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Nostradamus: A Healer of Souls in the Renaissance
— —
Denis Crouzet Mark Greengrass
Nostradamus: A Healer of Souls in the Renaissance by Denis Crouzet at Abbey's Bookshop,

Nostradamus: A Healer of Souls in the Renaissance

Denis Crouzet Mark Greengrass


Polity Press

European history;
Early modern history: c 1450 to c 1700;
Occult studies;
History of science


392 pages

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One of the most enigmatic figures in history, Nostradamus - apothecary, astrologer and soothsayer - is a continual source of fascination. Indeed, his predictions are so much the stock-in-trade of the wildest merchants of imminent Doom that one could be forgiven for ignoring the fact that Michel de Nostredame, 1503-1566, was a figure firmly rooted in the society of the French Renaissance.

In this bold new account of the life and work of Nostradamus, Denis Crouzet shows that any attempt to interpret his Prophecies at face value is misguided. Nostradamus was not trying to predict the future. He saw himself, rather, as ‘prophesying’, i.e. bringing the Word of God to humankind. In a century marked by the extreme violence of the Wars of Religion, Nostradamus’ profound Christian faith placed him among the ‘evangelicals’ of his generation. Rejecting the confessional tensions tearing Europe apart, he sought to coax his readers towards an interiorised piety, based on the essential presence of Christ. Like Rabelais, for whom laughter was a therapy to help one cope with the misery of the times, Nostradamus saw himself as a physician of the soul as much as of the body. His unveiling of the menacing and horrendous events which await us in the future was a way of frightening his readers into the realisation that inner hatred was truly the greatest peril of all, to which the sole remedy was to live in the love and peace of Christ.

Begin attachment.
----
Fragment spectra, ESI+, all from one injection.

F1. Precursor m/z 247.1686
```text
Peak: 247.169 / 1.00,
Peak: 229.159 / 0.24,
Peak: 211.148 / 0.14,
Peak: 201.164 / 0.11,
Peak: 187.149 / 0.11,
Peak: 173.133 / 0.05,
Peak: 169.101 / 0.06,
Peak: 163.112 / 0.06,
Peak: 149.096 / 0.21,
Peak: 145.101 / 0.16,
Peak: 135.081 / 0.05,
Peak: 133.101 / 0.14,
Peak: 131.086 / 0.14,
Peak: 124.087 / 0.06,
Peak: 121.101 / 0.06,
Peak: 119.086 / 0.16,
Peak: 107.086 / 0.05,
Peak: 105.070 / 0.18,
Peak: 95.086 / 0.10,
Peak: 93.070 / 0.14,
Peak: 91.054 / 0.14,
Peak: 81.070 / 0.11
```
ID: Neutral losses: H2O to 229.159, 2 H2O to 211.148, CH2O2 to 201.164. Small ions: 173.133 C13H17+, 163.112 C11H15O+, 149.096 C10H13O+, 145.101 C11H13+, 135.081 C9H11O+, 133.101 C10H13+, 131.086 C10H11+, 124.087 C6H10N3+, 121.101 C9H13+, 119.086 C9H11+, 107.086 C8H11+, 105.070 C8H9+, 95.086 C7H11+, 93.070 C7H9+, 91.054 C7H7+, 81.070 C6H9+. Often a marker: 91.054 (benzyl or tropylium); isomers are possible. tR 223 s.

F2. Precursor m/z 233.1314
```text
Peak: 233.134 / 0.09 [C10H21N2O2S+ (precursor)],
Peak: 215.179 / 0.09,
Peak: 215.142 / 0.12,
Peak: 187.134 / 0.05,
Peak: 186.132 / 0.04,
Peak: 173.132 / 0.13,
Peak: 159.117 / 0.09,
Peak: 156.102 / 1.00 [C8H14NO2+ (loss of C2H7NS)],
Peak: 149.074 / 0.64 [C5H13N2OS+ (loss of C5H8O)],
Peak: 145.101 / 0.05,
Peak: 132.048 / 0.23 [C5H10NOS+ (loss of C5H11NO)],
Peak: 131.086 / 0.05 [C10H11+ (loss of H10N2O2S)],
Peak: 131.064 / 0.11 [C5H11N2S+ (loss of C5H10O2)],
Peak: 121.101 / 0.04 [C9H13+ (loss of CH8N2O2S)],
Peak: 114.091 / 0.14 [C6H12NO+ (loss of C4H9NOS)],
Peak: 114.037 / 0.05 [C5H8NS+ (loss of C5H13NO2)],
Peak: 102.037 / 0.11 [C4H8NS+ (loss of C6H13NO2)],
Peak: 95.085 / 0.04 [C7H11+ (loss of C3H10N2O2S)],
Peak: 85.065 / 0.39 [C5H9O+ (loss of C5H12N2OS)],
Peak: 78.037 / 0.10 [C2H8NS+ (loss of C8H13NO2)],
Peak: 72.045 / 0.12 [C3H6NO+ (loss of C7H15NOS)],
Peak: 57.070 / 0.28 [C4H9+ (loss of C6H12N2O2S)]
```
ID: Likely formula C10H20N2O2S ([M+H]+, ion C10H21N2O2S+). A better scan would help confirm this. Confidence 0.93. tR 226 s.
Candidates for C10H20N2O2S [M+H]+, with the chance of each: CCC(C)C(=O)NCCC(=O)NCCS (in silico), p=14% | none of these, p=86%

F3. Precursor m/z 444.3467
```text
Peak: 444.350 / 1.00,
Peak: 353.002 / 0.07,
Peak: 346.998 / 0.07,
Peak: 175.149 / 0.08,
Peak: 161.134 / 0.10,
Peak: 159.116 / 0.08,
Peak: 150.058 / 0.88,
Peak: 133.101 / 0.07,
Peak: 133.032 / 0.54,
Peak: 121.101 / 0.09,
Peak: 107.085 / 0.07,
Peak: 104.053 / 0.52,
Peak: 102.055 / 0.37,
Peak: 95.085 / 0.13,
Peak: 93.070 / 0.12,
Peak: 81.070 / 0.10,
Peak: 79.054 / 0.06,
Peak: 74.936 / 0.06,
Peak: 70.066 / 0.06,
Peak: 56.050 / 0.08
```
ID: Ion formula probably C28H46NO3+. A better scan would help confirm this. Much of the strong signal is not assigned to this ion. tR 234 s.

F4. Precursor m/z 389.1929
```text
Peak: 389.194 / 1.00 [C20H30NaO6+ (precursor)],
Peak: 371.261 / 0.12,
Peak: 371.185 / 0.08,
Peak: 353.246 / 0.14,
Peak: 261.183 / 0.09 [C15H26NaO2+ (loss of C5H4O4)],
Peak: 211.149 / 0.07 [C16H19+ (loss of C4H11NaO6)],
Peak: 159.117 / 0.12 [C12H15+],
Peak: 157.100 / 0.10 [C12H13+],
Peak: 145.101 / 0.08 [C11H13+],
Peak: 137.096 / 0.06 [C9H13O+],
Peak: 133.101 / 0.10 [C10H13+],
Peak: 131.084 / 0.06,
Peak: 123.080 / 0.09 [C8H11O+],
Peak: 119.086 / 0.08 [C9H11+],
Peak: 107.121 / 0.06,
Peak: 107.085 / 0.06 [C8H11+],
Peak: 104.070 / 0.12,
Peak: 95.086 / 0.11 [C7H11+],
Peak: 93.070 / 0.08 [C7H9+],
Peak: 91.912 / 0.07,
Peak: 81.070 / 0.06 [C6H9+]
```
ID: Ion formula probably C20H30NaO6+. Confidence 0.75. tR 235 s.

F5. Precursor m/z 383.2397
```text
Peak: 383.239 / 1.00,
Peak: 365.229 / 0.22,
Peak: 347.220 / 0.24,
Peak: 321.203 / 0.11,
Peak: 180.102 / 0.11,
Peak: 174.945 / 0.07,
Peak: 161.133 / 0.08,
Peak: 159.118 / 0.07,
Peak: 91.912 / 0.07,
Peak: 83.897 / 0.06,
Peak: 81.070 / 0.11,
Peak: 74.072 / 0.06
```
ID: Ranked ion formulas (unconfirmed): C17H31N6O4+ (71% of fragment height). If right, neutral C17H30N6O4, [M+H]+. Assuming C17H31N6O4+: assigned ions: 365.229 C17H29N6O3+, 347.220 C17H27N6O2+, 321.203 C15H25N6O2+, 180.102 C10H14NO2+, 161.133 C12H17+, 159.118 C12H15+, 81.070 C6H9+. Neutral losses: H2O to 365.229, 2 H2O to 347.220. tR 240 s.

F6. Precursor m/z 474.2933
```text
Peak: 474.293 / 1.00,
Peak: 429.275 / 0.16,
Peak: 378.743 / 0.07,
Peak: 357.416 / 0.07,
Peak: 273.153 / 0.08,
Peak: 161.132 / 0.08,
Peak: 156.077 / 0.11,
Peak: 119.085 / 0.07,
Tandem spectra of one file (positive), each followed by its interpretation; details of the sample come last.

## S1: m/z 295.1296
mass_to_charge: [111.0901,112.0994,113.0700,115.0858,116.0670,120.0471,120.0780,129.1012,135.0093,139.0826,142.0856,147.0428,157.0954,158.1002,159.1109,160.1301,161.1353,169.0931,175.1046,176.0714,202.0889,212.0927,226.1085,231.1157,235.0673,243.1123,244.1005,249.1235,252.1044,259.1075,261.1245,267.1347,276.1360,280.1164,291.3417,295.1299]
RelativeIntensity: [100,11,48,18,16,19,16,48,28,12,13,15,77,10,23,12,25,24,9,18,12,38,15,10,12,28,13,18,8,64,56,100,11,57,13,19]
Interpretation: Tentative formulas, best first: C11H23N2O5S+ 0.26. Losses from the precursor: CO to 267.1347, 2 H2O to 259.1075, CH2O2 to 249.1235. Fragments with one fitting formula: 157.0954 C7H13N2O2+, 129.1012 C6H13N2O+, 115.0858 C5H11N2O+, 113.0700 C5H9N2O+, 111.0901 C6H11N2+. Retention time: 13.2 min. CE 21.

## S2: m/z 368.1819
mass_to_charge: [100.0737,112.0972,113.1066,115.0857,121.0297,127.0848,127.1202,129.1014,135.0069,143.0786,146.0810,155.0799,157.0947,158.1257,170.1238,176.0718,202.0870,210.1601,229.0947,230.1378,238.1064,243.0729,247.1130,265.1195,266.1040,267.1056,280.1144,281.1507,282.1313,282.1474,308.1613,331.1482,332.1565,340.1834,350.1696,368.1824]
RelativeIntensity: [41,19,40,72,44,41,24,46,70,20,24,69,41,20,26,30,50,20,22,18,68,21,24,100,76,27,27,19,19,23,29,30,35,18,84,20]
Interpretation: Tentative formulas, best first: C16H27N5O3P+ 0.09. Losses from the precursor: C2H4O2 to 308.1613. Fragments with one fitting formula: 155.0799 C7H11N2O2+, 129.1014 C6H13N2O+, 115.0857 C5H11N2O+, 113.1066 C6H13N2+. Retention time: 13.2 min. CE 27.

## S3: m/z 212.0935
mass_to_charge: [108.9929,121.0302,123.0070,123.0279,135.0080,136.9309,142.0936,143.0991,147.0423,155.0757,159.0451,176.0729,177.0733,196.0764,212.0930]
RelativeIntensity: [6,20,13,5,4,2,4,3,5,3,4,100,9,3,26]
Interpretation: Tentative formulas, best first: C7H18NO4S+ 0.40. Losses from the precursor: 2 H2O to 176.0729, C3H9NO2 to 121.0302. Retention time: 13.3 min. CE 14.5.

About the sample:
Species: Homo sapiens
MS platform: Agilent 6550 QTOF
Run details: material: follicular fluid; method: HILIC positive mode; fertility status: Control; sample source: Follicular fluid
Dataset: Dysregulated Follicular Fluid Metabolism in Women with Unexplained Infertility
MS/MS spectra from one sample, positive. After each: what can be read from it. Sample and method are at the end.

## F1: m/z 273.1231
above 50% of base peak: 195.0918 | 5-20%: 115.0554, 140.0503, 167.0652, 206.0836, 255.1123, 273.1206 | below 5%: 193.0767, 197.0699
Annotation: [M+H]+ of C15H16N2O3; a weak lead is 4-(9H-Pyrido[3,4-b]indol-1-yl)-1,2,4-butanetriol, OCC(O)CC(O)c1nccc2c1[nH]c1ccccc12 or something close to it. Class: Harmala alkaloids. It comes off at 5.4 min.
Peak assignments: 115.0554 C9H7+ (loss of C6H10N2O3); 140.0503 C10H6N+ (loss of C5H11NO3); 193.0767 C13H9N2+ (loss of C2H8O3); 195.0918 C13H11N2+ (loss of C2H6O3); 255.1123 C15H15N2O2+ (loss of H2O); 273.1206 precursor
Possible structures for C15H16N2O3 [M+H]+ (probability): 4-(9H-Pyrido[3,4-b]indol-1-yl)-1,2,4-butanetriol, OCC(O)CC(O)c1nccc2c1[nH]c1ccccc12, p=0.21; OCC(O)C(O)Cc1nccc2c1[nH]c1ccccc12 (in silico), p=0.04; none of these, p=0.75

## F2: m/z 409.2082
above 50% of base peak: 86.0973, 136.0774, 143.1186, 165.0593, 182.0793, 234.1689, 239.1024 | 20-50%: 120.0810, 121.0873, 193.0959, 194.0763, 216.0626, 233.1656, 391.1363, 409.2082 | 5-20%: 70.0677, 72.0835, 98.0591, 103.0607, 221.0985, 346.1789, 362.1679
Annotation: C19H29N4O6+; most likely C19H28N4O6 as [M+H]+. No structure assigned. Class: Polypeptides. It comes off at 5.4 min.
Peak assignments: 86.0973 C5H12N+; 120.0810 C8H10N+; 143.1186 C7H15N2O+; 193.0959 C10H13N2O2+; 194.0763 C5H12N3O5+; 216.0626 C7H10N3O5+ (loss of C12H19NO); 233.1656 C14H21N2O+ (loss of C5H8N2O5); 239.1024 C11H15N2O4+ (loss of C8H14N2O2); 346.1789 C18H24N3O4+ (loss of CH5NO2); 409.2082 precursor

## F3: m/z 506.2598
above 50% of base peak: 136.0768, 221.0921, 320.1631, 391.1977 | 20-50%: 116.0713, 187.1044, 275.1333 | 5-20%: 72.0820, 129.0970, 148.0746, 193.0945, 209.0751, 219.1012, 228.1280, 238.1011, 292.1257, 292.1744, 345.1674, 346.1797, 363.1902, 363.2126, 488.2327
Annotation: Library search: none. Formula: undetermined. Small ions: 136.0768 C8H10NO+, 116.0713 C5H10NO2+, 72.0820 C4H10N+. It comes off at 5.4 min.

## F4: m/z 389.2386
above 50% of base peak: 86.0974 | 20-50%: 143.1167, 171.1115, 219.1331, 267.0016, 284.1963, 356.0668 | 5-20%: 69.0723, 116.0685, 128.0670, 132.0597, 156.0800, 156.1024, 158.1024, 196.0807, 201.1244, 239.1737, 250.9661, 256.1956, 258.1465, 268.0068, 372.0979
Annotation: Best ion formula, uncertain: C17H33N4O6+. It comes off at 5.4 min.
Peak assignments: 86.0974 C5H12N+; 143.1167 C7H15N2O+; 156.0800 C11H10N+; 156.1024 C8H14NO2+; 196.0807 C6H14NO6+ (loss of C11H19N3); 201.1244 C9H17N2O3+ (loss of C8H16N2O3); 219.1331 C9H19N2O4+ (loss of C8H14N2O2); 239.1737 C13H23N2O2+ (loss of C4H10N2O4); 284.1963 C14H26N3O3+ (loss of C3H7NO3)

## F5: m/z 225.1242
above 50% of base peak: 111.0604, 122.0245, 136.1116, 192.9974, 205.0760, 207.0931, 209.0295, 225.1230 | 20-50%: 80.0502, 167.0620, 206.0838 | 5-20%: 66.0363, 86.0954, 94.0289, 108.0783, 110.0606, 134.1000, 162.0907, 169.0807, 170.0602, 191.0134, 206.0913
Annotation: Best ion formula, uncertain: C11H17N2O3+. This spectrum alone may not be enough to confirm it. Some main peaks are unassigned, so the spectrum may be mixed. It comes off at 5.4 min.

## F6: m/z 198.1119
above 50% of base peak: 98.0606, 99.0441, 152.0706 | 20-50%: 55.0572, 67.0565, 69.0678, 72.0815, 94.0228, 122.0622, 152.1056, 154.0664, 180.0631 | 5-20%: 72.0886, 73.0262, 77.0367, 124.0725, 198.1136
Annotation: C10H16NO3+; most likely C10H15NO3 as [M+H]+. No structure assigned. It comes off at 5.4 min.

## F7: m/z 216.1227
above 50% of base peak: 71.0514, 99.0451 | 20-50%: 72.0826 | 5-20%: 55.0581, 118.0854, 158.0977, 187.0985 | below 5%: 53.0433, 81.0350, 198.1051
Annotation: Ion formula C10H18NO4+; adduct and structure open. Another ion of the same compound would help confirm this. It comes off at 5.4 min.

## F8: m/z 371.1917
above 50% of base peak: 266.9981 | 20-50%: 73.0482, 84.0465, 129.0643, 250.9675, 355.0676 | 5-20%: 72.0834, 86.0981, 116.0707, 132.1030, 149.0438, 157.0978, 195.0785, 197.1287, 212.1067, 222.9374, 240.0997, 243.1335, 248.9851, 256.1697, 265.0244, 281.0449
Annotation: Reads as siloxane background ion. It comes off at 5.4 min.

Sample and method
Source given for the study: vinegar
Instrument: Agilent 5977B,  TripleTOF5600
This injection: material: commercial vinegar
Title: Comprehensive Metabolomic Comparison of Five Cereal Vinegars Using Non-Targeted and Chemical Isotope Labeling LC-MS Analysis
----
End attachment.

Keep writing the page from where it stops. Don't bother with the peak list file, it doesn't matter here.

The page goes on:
This inspired interpretation penetrates the imaginative world of Nostradamus, a man whose life is as mysterious as his writings. It shows him in a completely new dimension, securing for him a significant place among the major thinkers of the Renaissance.

By:   Denis Crouzet
Translated by:   Mark Greengrass
Imprint:   Polity Press
Country of Publication:   United Kingdom
Dimensions:   Height: 229mm,  Width: 154mm,  Spine: 30mm
Weight:   602g
ISBN:   9781509507702
ISBN 10:   1509507701
Pages:   392
Publication Date:   October 2017
Audience:   Professional and scholarly ,  Undergraduate
Format:   Paperback
Publisher's Status:   Active

Translator s Preface Introduction. Fragments of History 1. The Place Beyond Words 2. A Self-Contradictory Utterance 3. Treasures Beneath an Oak Tree 4. A Would-Be Astrophile 5. Thresholds Dependant on Subjectivity 6. An Evangelist Cogito 7. For the Common Profit of Mankind 8. A Burning Mirror 9. Divine Light 10. From the All to the One 11. The Word of Creation 12. An Episteme of Reason 13. Sacredness and Nothingness 14. The Energetics of Obscurity 15. Powers of Evil 16. Man Against Man 17. All the Sins of the World 18. The Horror that Invites Horror 19. Faith: Trial and Tribulations 20. From Alpha to Omega 21. The Philology of Angst 22. The Panic Paradox 23. The Eschataology of the Rainbow 24. The Ontological Turn 25. Liberty in Christ By Way of Conclusion: Why Nostradamus? Notes Chronology Sources and Bibliography

Denis Crouzet is Professor of Modern History at the University of Paris IV-Sorbonne. His work focuses on the French Wars of Religion and the use of violence in the Renaissance.

This study by the distinguished historian of Renaissance France, Denis Crouzet, is a milestone in studies of Nostradamus for two reasons: its attention to the sixteenth century context of the prophecies, and its 'anti-interpretation', arguing that the meaning of the texts 'is always left hanging in the air'. Peter Burke, University of Cambridge In this very subtle and thought-provoking book Denis Crouzet makes sense of Nostradamus precisely by accepting his deliberate obscurity. The extraordinary violence and disquieting imagery of his quatrains can be compared with the paintings of Bosch, portraying a world turned upside down where sin and cruelty presage divine punishment. Crouzet skillfully weaves this into a broader understanding of the spiritual and emotional imaginary of the Reformation era, when all old certainties seemed to be melting down, amidst terrifying human savagery. Robin Briggs, All Souls College, University of Oxford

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